I got really excited when I came upon my first American Bison or Buffalo in the Theodore Roosevelt National Park in North Dakota. It was around the next bend from the elk herd I talked about earlier this week. He was down in a ravine all by himself. If there where others with him, they kept out of view. Leaving the warmth of the car, I walked across the road to take some photographs and observe.
This is when I first saw how the bison find their food in deep snow. He lifted his head to the right and, using his head as a plow, he moved it to the left while burying it into the snow. This exposed a wide swath of grass which he proceeded to munch on for several minutes before moving a bit forward and repeating the snow removal process. I watched him do this for awhile but the sub-zero temperatures won out and I returned to the car to continue my quest and warm my feet. Though I had found a buffalo, I wanted to see more.
Now I knew what to look for in the snow. When a bison herd stops to graze, they clear off large areas. I could see many places where herds had been in the fields, hills and valleys I was passing. Yet, no animals. I was getting a bit discouraged as I was coming to the end of the park road which had turned from pavement to gravel.
I was listening to the tires going over the mix of snow and stones when I came upon a herd of some twenty American Bison who has the duplicity scientific name of Bison bison. I slowly came to a stop and opened the passenger side window as they were off the right hand side of the road (while we Americans drive on the left side of our vehicles). Using my longest and heaviest lens, the Nikon 80-400 VR, I started photographing from the drivers seat. As they were about 100 yards (91 meters) away from me I was using the full 400mm setting on my 1.5x cropped Nikon D70 which amounts to 600mm on a full frame camera body. I began with earnest to photograph the herd and its individuals. This proved very uncomfortable as I kept stretching over to the passenger side over the car’s center console. I didn’t want to get out and make noise moving either. The herd of bison were very busy feeding themselves and I did not want to disturb such an important process. They had a long winter ahead of them and would need all the nourishment they could get.
After a time, I figured they were not going anywhere and drove up and over the next hill out of their sight. I turned around and returned. Parking on the far left of the road in the opposite direction, I settled in to comfortably photograph the herd from the drivers seat for the next two hours.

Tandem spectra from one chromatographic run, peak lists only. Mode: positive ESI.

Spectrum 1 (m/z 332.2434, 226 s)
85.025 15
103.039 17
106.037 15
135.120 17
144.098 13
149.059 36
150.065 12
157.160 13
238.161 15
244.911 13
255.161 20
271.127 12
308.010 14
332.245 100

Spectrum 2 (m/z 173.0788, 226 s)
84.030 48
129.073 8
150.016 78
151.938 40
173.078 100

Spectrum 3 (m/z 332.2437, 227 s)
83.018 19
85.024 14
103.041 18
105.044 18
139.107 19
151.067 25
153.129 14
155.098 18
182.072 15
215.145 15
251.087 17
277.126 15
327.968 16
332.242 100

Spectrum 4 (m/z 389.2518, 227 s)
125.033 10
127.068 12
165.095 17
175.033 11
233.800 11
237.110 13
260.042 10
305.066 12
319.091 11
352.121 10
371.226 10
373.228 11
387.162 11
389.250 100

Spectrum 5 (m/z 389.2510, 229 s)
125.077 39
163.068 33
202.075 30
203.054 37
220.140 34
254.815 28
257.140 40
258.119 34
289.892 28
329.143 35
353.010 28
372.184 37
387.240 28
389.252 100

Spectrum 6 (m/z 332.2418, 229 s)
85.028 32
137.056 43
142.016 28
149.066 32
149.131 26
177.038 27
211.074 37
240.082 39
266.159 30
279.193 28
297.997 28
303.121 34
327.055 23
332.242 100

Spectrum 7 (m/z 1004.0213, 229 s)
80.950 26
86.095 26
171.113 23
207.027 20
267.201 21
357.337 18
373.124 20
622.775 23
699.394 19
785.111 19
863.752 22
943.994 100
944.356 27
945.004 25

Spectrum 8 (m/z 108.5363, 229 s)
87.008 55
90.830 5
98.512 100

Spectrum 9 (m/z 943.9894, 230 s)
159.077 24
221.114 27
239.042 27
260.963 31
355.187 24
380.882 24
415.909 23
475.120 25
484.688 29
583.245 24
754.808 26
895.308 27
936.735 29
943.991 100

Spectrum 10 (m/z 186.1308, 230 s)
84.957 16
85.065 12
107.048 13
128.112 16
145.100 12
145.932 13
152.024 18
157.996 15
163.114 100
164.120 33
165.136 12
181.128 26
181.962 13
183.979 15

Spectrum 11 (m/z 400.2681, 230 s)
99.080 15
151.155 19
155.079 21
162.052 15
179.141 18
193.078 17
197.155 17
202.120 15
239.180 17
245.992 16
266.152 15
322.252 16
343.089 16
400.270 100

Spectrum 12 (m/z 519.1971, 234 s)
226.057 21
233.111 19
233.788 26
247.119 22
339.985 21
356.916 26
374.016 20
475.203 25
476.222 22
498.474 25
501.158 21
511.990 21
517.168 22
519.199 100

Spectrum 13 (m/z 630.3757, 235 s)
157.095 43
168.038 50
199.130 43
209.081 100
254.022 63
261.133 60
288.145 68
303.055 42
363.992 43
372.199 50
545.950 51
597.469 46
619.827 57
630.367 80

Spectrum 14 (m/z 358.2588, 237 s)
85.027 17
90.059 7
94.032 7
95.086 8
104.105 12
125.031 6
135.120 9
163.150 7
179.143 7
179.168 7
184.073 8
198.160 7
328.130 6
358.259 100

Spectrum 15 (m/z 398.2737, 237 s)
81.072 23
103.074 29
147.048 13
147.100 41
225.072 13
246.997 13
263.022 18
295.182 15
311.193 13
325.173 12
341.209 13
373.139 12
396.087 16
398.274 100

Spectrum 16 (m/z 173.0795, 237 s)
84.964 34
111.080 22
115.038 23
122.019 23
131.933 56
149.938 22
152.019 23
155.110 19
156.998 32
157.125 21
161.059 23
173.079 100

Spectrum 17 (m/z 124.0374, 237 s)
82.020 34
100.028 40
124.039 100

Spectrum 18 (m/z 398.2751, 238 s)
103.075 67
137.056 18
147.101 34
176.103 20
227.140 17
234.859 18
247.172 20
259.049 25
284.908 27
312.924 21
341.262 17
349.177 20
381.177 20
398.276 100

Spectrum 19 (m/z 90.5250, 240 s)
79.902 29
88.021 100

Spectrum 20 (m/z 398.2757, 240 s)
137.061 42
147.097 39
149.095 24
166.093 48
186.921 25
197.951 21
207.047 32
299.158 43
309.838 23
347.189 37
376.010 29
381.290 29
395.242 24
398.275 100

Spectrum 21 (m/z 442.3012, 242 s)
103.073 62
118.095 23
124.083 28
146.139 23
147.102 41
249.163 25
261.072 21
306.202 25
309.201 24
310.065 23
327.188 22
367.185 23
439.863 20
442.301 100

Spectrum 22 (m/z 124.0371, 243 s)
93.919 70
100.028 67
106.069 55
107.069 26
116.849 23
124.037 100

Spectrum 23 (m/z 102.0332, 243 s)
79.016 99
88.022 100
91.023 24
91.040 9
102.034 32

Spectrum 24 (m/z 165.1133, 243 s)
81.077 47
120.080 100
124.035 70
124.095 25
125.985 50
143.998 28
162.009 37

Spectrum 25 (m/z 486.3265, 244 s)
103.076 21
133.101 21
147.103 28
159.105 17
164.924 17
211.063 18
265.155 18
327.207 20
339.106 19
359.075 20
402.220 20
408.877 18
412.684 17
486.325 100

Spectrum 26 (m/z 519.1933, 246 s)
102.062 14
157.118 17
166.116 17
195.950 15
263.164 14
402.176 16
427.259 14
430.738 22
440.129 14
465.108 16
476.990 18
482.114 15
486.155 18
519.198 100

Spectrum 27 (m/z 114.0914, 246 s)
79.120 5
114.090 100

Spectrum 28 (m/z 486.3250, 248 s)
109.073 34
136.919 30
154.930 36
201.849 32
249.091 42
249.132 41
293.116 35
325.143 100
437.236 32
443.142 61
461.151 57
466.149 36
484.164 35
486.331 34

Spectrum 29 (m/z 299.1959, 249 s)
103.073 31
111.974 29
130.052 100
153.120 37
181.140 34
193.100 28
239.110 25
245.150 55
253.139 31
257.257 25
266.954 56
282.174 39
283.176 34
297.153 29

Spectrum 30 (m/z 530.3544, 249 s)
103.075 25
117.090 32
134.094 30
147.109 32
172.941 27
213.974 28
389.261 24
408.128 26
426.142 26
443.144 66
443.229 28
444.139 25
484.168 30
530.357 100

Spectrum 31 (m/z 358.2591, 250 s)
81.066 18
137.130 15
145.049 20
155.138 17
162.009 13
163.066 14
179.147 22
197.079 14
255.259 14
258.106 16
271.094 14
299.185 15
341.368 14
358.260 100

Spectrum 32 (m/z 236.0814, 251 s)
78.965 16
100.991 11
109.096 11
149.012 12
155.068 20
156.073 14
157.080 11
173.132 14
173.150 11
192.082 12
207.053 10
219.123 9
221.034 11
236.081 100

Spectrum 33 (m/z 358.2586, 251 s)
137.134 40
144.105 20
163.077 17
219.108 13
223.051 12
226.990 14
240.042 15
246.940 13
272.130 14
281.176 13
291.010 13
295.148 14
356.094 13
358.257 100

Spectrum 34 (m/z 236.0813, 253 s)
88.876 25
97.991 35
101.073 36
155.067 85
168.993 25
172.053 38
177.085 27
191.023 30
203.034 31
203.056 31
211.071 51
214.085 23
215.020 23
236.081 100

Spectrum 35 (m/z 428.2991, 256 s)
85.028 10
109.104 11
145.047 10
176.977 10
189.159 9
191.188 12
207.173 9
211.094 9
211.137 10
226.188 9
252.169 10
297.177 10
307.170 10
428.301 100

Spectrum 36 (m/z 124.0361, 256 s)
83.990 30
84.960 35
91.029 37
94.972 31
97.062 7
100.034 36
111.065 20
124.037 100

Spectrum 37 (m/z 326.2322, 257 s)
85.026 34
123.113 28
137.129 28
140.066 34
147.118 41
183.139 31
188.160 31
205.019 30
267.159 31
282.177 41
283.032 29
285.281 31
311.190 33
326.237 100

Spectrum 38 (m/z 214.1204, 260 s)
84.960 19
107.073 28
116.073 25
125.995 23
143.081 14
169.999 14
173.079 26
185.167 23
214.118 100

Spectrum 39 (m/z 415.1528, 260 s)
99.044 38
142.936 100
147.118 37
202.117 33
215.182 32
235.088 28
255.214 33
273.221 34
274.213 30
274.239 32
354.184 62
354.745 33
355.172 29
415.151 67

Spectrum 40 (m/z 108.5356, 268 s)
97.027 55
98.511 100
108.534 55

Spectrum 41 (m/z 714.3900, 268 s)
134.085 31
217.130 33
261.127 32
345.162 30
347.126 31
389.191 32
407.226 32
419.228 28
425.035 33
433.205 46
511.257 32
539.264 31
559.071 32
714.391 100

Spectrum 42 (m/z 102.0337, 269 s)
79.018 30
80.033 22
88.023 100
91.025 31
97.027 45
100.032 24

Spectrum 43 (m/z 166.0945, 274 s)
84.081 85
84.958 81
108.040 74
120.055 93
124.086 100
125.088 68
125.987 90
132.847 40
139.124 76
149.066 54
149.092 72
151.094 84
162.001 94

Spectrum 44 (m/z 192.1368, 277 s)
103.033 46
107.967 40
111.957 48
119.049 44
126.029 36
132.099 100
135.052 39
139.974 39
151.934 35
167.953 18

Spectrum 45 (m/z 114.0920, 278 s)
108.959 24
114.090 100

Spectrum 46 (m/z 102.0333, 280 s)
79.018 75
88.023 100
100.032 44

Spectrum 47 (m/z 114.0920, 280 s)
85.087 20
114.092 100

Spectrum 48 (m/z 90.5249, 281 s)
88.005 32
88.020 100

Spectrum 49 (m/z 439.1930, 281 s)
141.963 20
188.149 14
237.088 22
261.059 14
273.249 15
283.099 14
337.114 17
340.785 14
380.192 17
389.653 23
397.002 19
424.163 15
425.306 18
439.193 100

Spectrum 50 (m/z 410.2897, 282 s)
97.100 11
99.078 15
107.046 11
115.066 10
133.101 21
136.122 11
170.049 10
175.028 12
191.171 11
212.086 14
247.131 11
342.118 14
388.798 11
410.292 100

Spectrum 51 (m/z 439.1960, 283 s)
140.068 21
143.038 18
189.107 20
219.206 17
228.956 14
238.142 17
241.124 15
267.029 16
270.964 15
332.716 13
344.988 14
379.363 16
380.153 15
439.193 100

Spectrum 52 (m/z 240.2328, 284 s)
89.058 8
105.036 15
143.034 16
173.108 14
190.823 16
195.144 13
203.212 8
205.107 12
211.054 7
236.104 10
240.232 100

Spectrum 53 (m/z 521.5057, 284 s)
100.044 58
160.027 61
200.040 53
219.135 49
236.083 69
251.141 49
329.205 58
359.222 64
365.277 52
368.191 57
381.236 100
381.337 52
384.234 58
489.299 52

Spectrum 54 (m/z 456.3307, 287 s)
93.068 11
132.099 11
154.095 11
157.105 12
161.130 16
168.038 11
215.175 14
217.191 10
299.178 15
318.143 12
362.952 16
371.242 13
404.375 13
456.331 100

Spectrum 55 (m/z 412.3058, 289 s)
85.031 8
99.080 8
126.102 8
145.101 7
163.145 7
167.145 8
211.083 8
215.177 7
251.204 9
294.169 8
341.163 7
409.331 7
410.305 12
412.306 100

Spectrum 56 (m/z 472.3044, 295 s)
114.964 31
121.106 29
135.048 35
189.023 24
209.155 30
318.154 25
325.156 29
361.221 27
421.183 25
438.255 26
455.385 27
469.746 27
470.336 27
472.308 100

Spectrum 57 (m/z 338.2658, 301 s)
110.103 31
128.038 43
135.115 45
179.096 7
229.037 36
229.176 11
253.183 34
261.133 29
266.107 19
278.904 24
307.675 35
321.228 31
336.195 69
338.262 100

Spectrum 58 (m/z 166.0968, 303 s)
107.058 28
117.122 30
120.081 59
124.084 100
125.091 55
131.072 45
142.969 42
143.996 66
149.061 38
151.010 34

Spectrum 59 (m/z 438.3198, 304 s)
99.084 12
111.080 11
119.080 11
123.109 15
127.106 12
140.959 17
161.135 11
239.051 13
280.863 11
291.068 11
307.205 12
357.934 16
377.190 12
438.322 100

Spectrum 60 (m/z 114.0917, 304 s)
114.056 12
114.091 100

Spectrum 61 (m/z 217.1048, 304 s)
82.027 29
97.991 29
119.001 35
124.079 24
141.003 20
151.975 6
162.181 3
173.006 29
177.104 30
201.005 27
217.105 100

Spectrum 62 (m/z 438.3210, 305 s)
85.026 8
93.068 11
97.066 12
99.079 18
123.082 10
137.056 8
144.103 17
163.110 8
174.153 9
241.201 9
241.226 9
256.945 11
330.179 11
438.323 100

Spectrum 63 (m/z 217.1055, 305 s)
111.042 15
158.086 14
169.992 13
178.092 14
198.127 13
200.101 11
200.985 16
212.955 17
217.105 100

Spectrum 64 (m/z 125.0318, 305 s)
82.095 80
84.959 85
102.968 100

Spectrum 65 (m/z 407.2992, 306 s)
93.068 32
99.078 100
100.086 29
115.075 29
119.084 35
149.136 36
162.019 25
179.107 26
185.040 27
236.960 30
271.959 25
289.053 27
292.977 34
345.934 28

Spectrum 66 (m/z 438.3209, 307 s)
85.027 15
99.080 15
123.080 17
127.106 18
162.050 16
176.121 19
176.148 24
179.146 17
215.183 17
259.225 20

There were three large males keeping their distance from me. No doubt that is how they survive us tourists invading their home. The largest (pictured above) would have been a prized trophy back in Theodore Roosevelt’s time of the late 1800′s. Today, he is safe inside the park’s boundaries named after the former President of the United States who was also an avid hunter. Unlike the large males, the other males, females and young calves kept getting closer and closer to my location. I changed from getting “look what I saw” type of photos to being able to compose photographs and portraits of the bison. At one time there were a half dozen individuals within ten feet of me. Zoom lenses are not as sharp as prime lenses, however, using one on this day proved very fortunate as I was able to zoom from 80 to 400mm and get lots of different photographs of the brown and shaggy beasts.
Though they looked peaceful, the bison kept an eye on me. Being a national park, I am sure they are used to cars stopping and people gawking at them. Some with equipment like mine. I was nothing new to them. I know they could hear my camera clicking as I could hear them breathing the cold air and eating the browse they continued to uncover. Their snow masked faces making it hard to see their eyes until they got near me.
It was getting close to the time I needed to return to pick up my daughter from work, four of the bison (3 adults and a young calf) came up on the road in front of me and completely blocked it. I wondered if they wanted to keep me here and how was I going to get past them. The car I was in was no match for them if they decided to hold their ground. A passing Park Ranger truck showed me how by slowing down and never stopping, the bison gave way without a fuss. After a few more minutes, it was time for me to leave. I bid them goodbye and safe journey through a long winter knowing I had a long one of my own the next day.
Photographing wildlife in their home from the smallest birds and insects to these large American Bison on a winter’s day brings to me excitement, wonder and hope. We share our precious planet Earth with billions of creatures who can not withstand humankind. However, a planet without them would be barren and sad to live in.